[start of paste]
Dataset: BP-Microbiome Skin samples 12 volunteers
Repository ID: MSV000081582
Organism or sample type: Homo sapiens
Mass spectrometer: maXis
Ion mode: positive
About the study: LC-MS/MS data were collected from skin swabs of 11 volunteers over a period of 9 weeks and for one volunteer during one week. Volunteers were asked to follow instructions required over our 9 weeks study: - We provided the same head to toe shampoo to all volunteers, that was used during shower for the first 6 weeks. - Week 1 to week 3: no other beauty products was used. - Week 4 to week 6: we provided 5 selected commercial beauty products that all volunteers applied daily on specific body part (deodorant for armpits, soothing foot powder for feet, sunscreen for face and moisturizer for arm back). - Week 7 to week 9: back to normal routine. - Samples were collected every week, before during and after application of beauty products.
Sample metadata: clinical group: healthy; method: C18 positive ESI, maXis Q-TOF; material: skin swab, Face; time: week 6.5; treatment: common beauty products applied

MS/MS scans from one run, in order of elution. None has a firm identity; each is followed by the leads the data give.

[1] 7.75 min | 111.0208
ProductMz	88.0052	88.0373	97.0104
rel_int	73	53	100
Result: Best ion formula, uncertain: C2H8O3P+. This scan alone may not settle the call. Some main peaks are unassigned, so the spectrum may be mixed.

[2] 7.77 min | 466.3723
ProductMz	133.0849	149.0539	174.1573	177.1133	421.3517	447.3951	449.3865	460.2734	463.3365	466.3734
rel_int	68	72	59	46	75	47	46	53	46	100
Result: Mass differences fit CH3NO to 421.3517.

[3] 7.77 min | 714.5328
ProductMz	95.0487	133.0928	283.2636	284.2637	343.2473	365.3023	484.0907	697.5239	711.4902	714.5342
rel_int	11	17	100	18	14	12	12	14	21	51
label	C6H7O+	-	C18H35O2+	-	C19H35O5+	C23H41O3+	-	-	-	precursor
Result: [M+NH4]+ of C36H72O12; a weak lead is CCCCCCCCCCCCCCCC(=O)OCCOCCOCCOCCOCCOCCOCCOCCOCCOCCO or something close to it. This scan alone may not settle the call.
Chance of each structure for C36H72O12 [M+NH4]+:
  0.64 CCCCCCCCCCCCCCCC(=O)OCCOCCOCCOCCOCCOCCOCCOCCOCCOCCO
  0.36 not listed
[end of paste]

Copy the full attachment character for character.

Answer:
Dataset: BP-Microbiome Skin samples 12 volunteers
Repository ID: MSV000081582
Organism or sample type: Homo sapiens
Mass spectrometer: maXis
Ion mode: positive
About the study: LC-MS/MS data were collected from skin swabs of 11 volunteers over a period of 9 weeks and for one volunteer during one week. Volunteers were asked to follow instructions required over our 9 weeks study: - We provided the same head to toe shampoo to all volunteers, that was used during shower for the first 6 weeks. - Week 1 to week 3: no other beauty products was used. - Week 4 to week 6: we provided 5 selected commercial beauty products that all volunteers applied daily on specific body part (deodorant for armpits, soothing foot powder for feet, sunscreen for face and moisturizer for arm back). - Week 7 to week 9: back to normal routine. - Samples were collected every week, before during and after application of beauty products.
Sample metadata: clinical group: healthy; method: C18 positive ESI, maXis Q-TOF; material: skin swab, Face; time: week 6.5; treatment: common beauty products applied

MS/MS scans from one run, in order of elution. None has a firm identity; each is followed by the leads the data give.

[1] 7.75 min | 111.0208
ProductMz	88.0052	88.0373	97.0104
rel_int	73	53	100
Result: Best ion formula, uncertain: C2H8O3P+. This scan alone may not settle the call. Some main peaks are unassigned, so the spectrum may be mixed.

[2] 7.77 min | 466.3723
ProductMz	133.0849	149.0539	174.1573	177.1133	421.3517	447.3951	449.3865	460.2734	463.3365	466.3734
rel_int	68	72	59	46	75	47	46	53	46	100
Result: Mass differences fit CH3NO to 421.3517.

[3] 7.77 min | 714.5328
ProductMz	95.0487	133.0928	283.2636	284.2637	343.2473	365.3023	484.0907	697.5239	711.4902	714.5342
rel_int	11	17	100	18	14	12	12	14	21	51
label	C6H7O+	-	C18H35O2+	-	C19H35O5+	C23H41O3+	-	-	-	precursor
Result: [M+NH4]+ of C36H72O12; a weak lead is CCCCCCCCCCCCCCCC(=O)OCCOCCOCCOCCOCCOCCOCCOCCOCCOCCO or something close to it. This scan alone may not settle the call.
Chance of each structure for C36H72O12 [M+NH4]+:
  0.64 CCCCCCCCCCCCCCCC(=O)OCCOCCOCCOCCOCCOCCOCCOCCOCCOCCO
  0.36 not listed